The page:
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Dolphin Dance

I loved working on this film! …and my kids loved it too. Beautiful imagery, a lovely concept, and working with the wonderful Chisa Hidaka made every moment a pleasure.
I was Editor, Colorist, and music designer, mixing existing tracks, for this film.
I have a personal interest in human-animal communication and was thrilled to meet Chisa and have the pleasure of spending my time soaking up the aquatic ballet, compelling interactions, and mesmerizing imagery of this underwater art-dance-science poem.  Color correct was tricky though, as small consumer cameras were used, resulting in highly compressed movies with a limited color space – the light spectrum underwater proved difficult for these cameras, and color channels were wacked way out of balance.  Apple Color helped to achieve a final color grade that looks rather nice, I think, especially comparing to the uncorrected. When I proposed the vibe and style I was considering to Chisa, she luckily concurred, and encouraged me to pursue the more abstract poetic structure, and in the final cut, a subtle narrative of discovery, interaction, and play unfolds – all within the domain of body language. Biologists have found that dolphins use body language as the primary communication tool when close together, and vocalize more the farther apart they swim. The speed and complexity of dolphin “conversations” is startling and hard to fathom – truly humbling. Humans too communicate with body language, much more than we tend to acknowledge, and research has shown that we use a kind of echolocation for recognizing objects around us, somewhat like bats do with sonar. I have collected other compelling human-animal communication tales, and hope to develop a long form doc about this important connection we have with the natural world. The deep connection many people have for animals is a useful and potent vehicle by which we can recall and reignite our role in the natural world, as a part of it, connected to it, and interdependent. As research techniques evolve, the evidence repeatedly disrupts our notions of animal intelligence, sophistication, and emotions, and we are less and less insistent that humans are the unique in the domain of higher intelligence. The more we look, the more we find. I applaud Chisa’s efforts to explore these connections and commonality in such a lovely and personal way, while highlighting the importance of maintaining healthy ecosystems and diversity of species, which have been massively compromised by the human footprint.  One example of human organized destruction can be seen in The Cove, a movie that exposed horrendous abuse and mass killing of dolphins in Japan. The Cove is a must see – and despite uncovering such a depressing reality, the film making and story telling is stellar, and an exciting adventure too, full of high stakes covert filmic and technological innovation. Rather than depress, it ignites the soul, and rightfully won the Oscar for Best Feature Doc in 2009. I met a few of the team while at Sundance with FUEL – they are great guys.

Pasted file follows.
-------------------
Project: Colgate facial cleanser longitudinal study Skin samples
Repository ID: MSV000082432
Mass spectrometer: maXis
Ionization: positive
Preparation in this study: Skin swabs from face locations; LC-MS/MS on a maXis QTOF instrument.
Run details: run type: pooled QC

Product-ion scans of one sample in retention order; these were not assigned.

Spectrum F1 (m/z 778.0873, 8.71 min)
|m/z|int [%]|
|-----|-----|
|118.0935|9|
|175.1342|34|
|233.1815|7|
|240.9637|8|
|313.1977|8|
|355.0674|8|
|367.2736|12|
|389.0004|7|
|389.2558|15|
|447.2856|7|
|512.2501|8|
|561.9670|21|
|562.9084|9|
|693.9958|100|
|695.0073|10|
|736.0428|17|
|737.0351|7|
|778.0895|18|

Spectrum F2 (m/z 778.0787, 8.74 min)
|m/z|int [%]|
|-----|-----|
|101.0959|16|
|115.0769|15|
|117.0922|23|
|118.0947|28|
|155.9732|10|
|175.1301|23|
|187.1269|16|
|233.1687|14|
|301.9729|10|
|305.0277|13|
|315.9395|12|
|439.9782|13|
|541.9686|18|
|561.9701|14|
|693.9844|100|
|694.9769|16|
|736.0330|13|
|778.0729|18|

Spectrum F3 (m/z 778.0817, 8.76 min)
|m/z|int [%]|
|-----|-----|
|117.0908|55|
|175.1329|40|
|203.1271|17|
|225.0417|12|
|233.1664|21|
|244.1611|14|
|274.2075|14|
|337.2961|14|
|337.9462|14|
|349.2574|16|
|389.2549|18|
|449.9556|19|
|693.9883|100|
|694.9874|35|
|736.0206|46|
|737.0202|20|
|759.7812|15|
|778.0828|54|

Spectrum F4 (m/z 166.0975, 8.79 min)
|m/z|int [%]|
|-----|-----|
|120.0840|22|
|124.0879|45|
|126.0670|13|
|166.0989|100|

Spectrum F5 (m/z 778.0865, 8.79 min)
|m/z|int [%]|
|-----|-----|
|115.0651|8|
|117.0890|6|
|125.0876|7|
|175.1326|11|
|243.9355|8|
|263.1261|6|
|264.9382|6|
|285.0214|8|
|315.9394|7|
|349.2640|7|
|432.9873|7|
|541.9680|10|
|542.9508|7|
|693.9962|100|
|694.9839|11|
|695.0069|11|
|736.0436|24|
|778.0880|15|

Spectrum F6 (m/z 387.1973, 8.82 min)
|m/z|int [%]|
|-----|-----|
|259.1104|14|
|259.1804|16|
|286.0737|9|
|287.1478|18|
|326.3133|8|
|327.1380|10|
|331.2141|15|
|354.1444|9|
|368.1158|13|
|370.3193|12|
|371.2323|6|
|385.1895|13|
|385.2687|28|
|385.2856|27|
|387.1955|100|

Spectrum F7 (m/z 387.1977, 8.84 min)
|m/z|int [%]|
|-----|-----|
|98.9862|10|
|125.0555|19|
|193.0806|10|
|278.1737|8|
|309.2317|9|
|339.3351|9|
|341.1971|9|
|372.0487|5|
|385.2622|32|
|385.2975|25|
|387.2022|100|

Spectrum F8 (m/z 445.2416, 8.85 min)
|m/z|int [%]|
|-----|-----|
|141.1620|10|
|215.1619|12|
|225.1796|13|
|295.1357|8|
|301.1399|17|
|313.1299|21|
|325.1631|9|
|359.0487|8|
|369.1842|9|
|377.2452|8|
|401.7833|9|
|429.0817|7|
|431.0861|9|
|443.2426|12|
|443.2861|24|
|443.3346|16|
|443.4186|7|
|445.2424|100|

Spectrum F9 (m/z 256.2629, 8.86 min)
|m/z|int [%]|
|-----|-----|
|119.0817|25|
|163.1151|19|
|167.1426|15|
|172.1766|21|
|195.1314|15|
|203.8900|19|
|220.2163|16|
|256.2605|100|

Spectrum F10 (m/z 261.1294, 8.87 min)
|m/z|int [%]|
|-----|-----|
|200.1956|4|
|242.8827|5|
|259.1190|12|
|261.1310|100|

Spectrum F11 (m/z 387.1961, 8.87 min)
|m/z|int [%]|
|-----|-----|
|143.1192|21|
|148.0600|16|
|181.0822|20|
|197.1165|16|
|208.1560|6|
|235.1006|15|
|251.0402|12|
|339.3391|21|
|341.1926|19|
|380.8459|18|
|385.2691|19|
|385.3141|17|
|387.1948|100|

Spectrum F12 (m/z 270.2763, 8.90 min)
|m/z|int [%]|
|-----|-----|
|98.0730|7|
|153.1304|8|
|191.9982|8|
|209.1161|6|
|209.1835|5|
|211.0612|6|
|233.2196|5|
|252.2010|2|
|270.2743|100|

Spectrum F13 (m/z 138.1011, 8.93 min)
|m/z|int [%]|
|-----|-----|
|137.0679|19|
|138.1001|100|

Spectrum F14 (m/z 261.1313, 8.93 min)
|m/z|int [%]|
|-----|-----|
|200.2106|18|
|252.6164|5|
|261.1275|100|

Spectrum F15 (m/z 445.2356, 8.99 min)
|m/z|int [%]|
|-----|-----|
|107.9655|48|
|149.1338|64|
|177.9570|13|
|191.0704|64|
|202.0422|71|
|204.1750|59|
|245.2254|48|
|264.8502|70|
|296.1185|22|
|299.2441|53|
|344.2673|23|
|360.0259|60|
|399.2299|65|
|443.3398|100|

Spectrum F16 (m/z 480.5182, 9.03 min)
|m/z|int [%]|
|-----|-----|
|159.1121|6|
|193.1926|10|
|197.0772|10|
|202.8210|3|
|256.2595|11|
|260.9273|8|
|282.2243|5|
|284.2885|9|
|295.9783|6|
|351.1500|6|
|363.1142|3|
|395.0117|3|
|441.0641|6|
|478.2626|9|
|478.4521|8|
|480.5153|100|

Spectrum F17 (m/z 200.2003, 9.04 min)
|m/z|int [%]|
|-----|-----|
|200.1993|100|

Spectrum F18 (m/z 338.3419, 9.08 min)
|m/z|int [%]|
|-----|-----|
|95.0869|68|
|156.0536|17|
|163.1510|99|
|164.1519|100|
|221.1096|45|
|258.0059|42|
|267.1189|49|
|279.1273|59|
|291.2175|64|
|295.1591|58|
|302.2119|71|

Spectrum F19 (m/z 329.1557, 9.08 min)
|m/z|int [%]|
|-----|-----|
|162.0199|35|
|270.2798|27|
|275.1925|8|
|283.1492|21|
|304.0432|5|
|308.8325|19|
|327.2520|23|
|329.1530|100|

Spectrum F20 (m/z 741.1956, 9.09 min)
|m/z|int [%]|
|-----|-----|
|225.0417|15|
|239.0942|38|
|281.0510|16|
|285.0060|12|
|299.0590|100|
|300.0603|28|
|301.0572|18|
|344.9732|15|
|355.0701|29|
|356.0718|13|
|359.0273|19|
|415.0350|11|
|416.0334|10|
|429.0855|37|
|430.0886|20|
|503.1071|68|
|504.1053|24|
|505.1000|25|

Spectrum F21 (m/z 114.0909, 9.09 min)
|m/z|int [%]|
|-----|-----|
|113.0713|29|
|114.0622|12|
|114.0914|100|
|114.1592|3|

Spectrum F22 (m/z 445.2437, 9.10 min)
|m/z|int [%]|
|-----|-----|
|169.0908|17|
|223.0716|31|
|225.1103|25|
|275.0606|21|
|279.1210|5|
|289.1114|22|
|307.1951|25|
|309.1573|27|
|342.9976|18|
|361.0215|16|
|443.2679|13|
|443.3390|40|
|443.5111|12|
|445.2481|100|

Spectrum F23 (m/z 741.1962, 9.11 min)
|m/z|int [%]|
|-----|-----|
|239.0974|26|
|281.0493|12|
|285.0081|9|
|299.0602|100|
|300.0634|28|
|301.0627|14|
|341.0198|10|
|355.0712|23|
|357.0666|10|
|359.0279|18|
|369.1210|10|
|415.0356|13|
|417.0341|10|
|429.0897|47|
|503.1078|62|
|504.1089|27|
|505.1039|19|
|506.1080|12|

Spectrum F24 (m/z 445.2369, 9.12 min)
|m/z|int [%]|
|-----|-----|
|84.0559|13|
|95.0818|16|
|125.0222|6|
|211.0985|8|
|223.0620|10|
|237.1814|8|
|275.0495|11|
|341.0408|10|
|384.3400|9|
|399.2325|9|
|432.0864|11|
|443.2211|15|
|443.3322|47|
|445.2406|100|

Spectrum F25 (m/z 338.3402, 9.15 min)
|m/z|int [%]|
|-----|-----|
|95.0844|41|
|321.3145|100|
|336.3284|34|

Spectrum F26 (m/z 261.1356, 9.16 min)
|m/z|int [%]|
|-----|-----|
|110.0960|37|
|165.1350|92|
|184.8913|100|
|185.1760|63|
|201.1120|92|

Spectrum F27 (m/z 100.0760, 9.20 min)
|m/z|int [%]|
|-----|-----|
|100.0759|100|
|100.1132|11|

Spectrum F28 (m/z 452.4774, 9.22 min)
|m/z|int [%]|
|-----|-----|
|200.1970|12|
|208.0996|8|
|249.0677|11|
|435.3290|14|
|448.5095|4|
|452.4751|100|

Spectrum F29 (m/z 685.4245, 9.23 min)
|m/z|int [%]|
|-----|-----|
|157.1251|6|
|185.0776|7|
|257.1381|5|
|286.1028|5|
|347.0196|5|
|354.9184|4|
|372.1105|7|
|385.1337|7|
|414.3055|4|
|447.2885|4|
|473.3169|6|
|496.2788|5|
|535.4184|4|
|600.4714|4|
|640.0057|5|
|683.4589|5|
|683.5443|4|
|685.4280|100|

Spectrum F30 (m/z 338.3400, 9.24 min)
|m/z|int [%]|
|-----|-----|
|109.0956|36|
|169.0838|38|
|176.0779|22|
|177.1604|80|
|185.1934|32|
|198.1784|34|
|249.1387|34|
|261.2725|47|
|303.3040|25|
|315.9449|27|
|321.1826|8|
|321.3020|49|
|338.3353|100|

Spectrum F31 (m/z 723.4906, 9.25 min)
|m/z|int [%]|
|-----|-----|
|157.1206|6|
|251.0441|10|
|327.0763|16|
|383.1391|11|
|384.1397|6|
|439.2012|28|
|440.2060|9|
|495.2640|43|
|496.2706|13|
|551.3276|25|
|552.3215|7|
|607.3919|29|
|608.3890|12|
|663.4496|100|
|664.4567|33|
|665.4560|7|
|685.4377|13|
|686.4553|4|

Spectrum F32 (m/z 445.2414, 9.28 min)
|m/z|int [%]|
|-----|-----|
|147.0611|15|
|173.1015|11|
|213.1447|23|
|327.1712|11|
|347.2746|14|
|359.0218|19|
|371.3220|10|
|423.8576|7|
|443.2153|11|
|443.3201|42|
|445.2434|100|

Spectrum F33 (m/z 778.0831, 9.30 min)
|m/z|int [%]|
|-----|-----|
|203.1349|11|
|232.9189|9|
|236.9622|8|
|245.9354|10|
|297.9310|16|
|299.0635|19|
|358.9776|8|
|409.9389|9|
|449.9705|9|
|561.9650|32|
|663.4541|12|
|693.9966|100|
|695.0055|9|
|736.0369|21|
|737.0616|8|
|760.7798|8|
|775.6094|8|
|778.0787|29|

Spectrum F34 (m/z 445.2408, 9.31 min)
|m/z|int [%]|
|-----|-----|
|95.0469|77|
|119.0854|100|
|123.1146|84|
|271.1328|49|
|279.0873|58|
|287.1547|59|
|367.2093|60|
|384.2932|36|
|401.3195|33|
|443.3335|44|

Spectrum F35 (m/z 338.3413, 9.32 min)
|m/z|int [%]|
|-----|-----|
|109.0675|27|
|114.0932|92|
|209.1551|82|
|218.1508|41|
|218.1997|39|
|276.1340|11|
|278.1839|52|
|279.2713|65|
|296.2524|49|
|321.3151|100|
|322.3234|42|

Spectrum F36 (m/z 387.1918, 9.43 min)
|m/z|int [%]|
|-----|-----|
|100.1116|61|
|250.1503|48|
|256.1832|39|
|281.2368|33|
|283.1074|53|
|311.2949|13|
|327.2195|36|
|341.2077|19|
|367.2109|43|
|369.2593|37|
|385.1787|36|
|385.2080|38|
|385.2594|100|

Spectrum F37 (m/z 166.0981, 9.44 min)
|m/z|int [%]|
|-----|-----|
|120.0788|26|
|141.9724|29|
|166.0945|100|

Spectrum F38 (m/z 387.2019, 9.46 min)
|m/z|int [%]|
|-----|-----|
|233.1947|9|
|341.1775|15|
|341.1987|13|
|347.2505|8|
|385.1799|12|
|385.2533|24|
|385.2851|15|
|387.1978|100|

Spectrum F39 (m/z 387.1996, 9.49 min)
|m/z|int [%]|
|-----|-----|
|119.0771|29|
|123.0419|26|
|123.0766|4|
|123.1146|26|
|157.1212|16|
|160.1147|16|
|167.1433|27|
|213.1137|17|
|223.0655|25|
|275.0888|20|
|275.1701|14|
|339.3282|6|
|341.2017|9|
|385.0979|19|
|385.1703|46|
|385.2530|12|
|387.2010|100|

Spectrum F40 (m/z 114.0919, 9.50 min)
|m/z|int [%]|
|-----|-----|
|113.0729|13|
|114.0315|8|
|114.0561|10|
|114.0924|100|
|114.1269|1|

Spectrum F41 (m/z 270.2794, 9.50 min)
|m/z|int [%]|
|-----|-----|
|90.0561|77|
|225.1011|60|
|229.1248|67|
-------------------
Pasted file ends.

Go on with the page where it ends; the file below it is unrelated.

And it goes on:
I am reminded of the classic Douglas Adams line “so long, and thanks for all the fish”, from the Hitchhikers Guide to the Galaxy.
Chisa’s work, along with The Cove, present very compelling arguments to avoid Sea World and other aquatic entertainment bonanzas, which create demand for these deplorable practices, enticing Japanese fishermen to trap huge numbers of dolphins to choose from. The buyers pay 200K for a single dolphin, and the rest are killed, turning the clandestine cove red. Not one of the finer moments for the humans… thankfully these film projects shine a light on this disgrace, and reveal what special creatures dolphins are. It does put the ball in our court – each of us. Now that we know, we have a  chance to make it right. So…..

This video was created as a pilot project to explore options for a larger film, and to begin fundraising and team-building for that endeavor.
The project is on its way now, and details of the process including video clips and photos are on Chisa’s blog.

Chisa is an MD, working in the area of orthopedics research, and dancer, dedicated to improvisation.
The Dolphin Dance Project is committed to bringing public awareness to the need to protect dolphins and their habitats, in Japan and the rest of the world.

From the Dolphin-Dance website:
“Wild dolphins are incredibly precious! They are rare – maybe unique – in being creatures who are truly wild and yet who are willing to reach across the species divide to approach humans voluntarily, out of their own curiosity and interest to interact. What happens if we respond to this invitation by offering ourselves as their equal? The possibilities for paradigm-shifting experiences are profound. We are given the opportunity to experience ourselves not as the dominant species destined to rule the world, but a creature who shares likeness and equality with another species on the planet. Wouldn’t such an experience radically change our assumptions about how to treat the Earth, her creatures and her resources? Meeting a wild dolphin eye to eye, it’s hard not to want to be more like her – more wild and more a part of the natural world”
    - Chisa Hidaka

Please support this project by visiting the website, and contribute $2.50 to the Dolphin Dance Project and download an SD copy, or purchase a DVD and HD file for a $50 contribution.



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